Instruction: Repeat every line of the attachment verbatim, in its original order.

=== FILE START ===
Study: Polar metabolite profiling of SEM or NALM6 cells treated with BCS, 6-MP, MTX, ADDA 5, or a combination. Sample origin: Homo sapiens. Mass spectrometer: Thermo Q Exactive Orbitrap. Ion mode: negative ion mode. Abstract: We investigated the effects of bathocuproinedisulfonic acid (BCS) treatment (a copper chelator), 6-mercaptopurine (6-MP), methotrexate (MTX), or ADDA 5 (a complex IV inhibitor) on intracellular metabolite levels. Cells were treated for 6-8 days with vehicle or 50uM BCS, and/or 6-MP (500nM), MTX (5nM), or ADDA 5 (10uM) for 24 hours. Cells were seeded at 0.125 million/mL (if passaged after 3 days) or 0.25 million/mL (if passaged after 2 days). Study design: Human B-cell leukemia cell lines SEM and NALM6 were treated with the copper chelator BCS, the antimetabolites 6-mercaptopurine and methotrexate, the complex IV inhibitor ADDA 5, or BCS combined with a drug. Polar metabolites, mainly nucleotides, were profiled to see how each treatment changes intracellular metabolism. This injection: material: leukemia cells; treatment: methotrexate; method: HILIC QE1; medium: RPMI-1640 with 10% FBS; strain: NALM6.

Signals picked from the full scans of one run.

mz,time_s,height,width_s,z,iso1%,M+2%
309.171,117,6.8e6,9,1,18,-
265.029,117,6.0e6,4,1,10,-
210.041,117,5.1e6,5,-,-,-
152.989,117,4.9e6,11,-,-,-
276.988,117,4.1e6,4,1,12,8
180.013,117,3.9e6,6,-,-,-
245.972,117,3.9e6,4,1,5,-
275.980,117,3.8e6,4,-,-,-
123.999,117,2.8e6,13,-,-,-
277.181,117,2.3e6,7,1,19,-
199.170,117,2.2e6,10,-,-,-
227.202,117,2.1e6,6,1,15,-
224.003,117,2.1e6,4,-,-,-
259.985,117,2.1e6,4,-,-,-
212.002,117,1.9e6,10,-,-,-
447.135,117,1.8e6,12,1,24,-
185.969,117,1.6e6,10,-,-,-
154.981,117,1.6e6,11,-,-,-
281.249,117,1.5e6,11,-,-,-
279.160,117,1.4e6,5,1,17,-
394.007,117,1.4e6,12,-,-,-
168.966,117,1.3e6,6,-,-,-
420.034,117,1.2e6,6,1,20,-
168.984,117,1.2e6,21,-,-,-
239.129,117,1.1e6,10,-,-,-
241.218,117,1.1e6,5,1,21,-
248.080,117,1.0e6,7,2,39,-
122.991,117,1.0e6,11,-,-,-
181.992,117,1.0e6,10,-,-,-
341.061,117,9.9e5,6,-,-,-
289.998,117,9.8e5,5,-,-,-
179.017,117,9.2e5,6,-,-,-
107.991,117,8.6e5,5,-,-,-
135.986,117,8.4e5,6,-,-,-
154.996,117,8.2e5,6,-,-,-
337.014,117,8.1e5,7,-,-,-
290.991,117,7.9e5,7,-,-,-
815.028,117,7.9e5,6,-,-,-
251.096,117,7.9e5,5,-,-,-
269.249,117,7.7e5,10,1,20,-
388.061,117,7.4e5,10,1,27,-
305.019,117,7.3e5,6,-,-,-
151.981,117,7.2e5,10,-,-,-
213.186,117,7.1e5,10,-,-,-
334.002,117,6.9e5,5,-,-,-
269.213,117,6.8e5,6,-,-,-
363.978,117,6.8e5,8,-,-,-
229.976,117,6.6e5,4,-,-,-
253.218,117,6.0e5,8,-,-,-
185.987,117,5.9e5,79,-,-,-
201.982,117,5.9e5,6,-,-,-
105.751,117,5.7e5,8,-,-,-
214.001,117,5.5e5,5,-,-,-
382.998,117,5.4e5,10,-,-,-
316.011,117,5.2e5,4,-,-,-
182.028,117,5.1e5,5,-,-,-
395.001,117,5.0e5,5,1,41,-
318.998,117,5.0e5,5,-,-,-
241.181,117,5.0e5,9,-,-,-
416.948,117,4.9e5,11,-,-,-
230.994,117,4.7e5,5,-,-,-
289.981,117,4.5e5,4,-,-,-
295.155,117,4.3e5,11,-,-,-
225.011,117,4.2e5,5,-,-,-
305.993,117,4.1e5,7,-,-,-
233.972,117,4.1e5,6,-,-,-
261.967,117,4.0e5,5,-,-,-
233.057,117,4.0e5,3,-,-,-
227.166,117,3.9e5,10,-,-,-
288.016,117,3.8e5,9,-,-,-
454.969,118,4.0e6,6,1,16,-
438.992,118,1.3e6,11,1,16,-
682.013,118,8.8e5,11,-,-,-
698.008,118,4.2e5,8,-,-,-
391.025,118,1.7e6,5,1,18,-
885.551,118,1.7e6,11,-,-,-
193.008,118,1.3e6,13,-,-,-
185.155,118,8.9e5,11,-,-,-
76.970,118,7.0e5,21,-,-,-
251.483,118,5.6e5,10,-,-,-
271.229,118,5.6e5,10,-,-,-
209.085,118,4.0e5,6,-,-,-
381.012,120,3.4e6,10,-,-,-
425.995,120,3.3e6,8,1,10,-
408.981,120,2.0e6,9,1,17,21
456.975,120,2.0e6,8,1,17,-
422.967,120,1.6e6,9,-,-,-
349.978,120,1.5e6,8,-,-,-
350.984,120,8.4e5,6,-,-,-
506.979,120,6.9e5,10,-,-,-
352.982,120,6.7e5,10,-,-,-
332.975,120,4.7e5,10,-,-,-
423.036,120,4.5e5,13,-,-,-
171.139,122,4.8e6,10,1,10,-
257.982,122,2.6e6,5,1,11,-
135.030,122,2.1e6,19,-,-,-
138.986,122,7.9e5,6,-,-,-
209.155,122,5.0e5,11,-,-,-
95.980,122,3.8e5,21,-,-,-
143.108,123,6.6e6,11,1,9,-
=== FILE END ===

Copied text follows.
Study: Polar metabolite profiling of SEM or NALM6 cells treated with BCS, 6-MP, MTX, ADDA 5, or a combination. Sample origin: Homo sapiens. Mass spectrometer: Thermo Q Exactive Orbitrap. Ion mode: negative ion mode. Abstract: We investigated the effects of bathocuproinedisulfonic acid (BCS) treatment (a copper chelator), 6-mercaptopurine (6-MP), methotrexate (MTX), or ADDA 5 (a complex IV inhibitor) on intracellular metabolite levels. Cells were treated for 6-8 days with vehicle or 50uM BCS, and/or 6-MP (500nM), MTX (5nM), or ADDA 5 (10uM) for 24 hours. Cells were seeded at 0.125 million/mL (if passaged after 3 days) or 0.25 million/mL (if passaged after 2 days). Study design: Human B-cell leukemia cell lines SEM and NALM6 were treated with the copper chelator BCS, the antimetabolites 6-mercaptopurine and methotrexate, the complex IV inhibitor ADDA 5, or BCS combined with a drug. Polar metabolites, mainly nucleotides, were profiled to see how each treatment changes intracellular metabolism. This injection: material: leukemia cells; treatment: methotrexate; method: HILIC QE1; medium: RPMI-1640 with 10% FBS; strain: NALM6.

Signals picked from the full scans of one run.

mz,time_s,height,width_s,z,iso1%,M+2%
309.171,117,6.8e6,9,1,18,-
265.029,117,6.0e6,4,1,10,-
210.041,117,5.1e6,5,-,-,-
152.989,117,4.9e6,11,-,-,-
276.988,117,4.1e6,4,1,12,8
180.013,117,3.9e6,6,-,-,-
245.972,117,3.9e6,4,1,5,-
275.980,117,3.8e6,4,-,-,-
123.999,117,2.8e6,13,-,-,-
277.181,117,2.3e6,7,1,19,-
199.170,117,2.2e6,10,-,-,-
227.202,117,2.1e6,6,1,15,-
224.003,117,2.1e6,4,-,-,-
259.985,117,2.1e6,4,-,-,-
212.002,117,1.9e6,10,-,-,-
447.135,117,1.8e6,12,1,24,-
185.969,117,1.6e6,10,-,-,-
154.981,117,1.6e6,11,-,-,-
281.249,117,1.5e6,11,-,-,-
279.160,117,1.4e6,5,1,17,-
394.007,117,1.4e6,12,-,-,-
168.966,117,1.3e6,6,-,-,-
420.034,117,1.2e6,6,1,20,-
168.984,117,1.2e6,21,-,-,-
239.129,117,1.1e6,10,-,-,-
241.218,117,1.1e6,5,1,21,-
248.080,117,1.0e6,7,2,39,-
122.991,117,1.0e6,11,-,-,-
181.992,117,1.0e6,10,-,-,-
341.061,117,9.9e5,6,-,-,-
289.998,117,9.8e5,5,-,-,-
179.017,117,9.2e5,6,-,-,-
107.991,117,8.6e5,5,-,-,-
135.986,117,8.4e5,6,-,-,-
154.996,117,8.2e5,6,-,-,-
337.014,117,8.1e5,7,-,-,-
290.991,117,7.9e5,7,-,-,-
815.028,117,7.9e5,6,-,-,-
251.096,117,7.9e5,5,-,-,-
269.249,117,7.7e5,10,1,20,-
388.061,117,7.4e5,10,1,27,-
305.019,117,7.3e5,6,-,-,-
151.981,117,7.2e5,10,-,-,-
213.186,117,7.1e5,10,-,-,-
334.002,117,6.9e5,5,-,-,-
269.213,117,6.8e5,6,-,-,-
363.978,117,6.8e5,8,-,-,-
229.976,117,6.6e5,4,-,-,-
253.218,117,6.0e5,8,-,-,-
185.987,117,5.9e5,79,-,-,-
201.982,117,5.9e5,6,-,-,-
105.751,117,5.7e5,8,-,-,-
214.001,117,5.5e5,5,-,-,-
382.998,117,5.4e5,10,-,-,-
316.011,117,5.2e5,4,-,-,-
182.028,117,5.1e5,5,-,-,-
395.001,117,5.0e5,5,1,41,-
318.998,117,5.0e5,5,-,-,-
241.181,117,5.0e5,9,-,-,-
416.948,117,4.9e5,11,-,-,-
230.994,117,4.7e5,5,-,-,-
289.981,117,4.5e5,4,-,-,-
295.155,117,4.3e5,11,-,-,-
225.011,117,4.2e5,5,-,-,-
305.993,117,4.1e5,7,-,-,-
233.972,117,4.1e5,6,-,-,-
261.967,117,4.0e5,5,-,-,-
233.057,117,4.0e5,3,-,-,-
227.166,117,3.9e5,10,-,-,-
288.016,117,3.8e5,9,-,-,-
454.969,118,4.0e6,6,1,16,-
438.992,118,1.3e6,11,1,16,-
682.013,118,8.8e5,11,-,-,-
698.008,118,4.2e5,8,-,-,-
391.025,118,1.7e6,5,1,18,-
885.551,118,1.7e6,11,-,-,-
193.008,118,1.3e6,13,-,-,-
185.155,118,8.9e5,11,-,-,-
76.970,118,7.0e5,21,-,-,-
251.483,118,5.6e5,10,-,-,-
271.229,118,5.6e5,10,-,-,-
209.085,118,4.0e5,6,-,-,-
381.012,120,3.4e6,10,-,-,-
425.995,120,3.3e6,8,1,10,-
408.981,120,2.0e6,9,1,17,21
456.975,120,2.0e6,8,1,17,-
422.967,120,1.6e6,9,-,-,-
349.978,120,1.5e6,8,-,-,-
350.984,120,8.4e5,6,-,-,-
506.979,120,6.9e5,10,-,-,-
352.982,120,6.7e5,10,-,-,-
332.975,120,4.7e5,10,-,-,-
423.036,120,4.5e5,13,-,-,-
171.139,122,4.8e6,10,1,10,-
257.982,122,2.6e6,5,1,11,-
135.030,122,2.1e6,19,-,-,-
138.986,122,7.9e5,6,-,-,-
209.155,122,5.0e5,11,-,-,-
95.980,122,3.8e5,21,-,-,-
143.108,123,6.6e6,11,1,9,-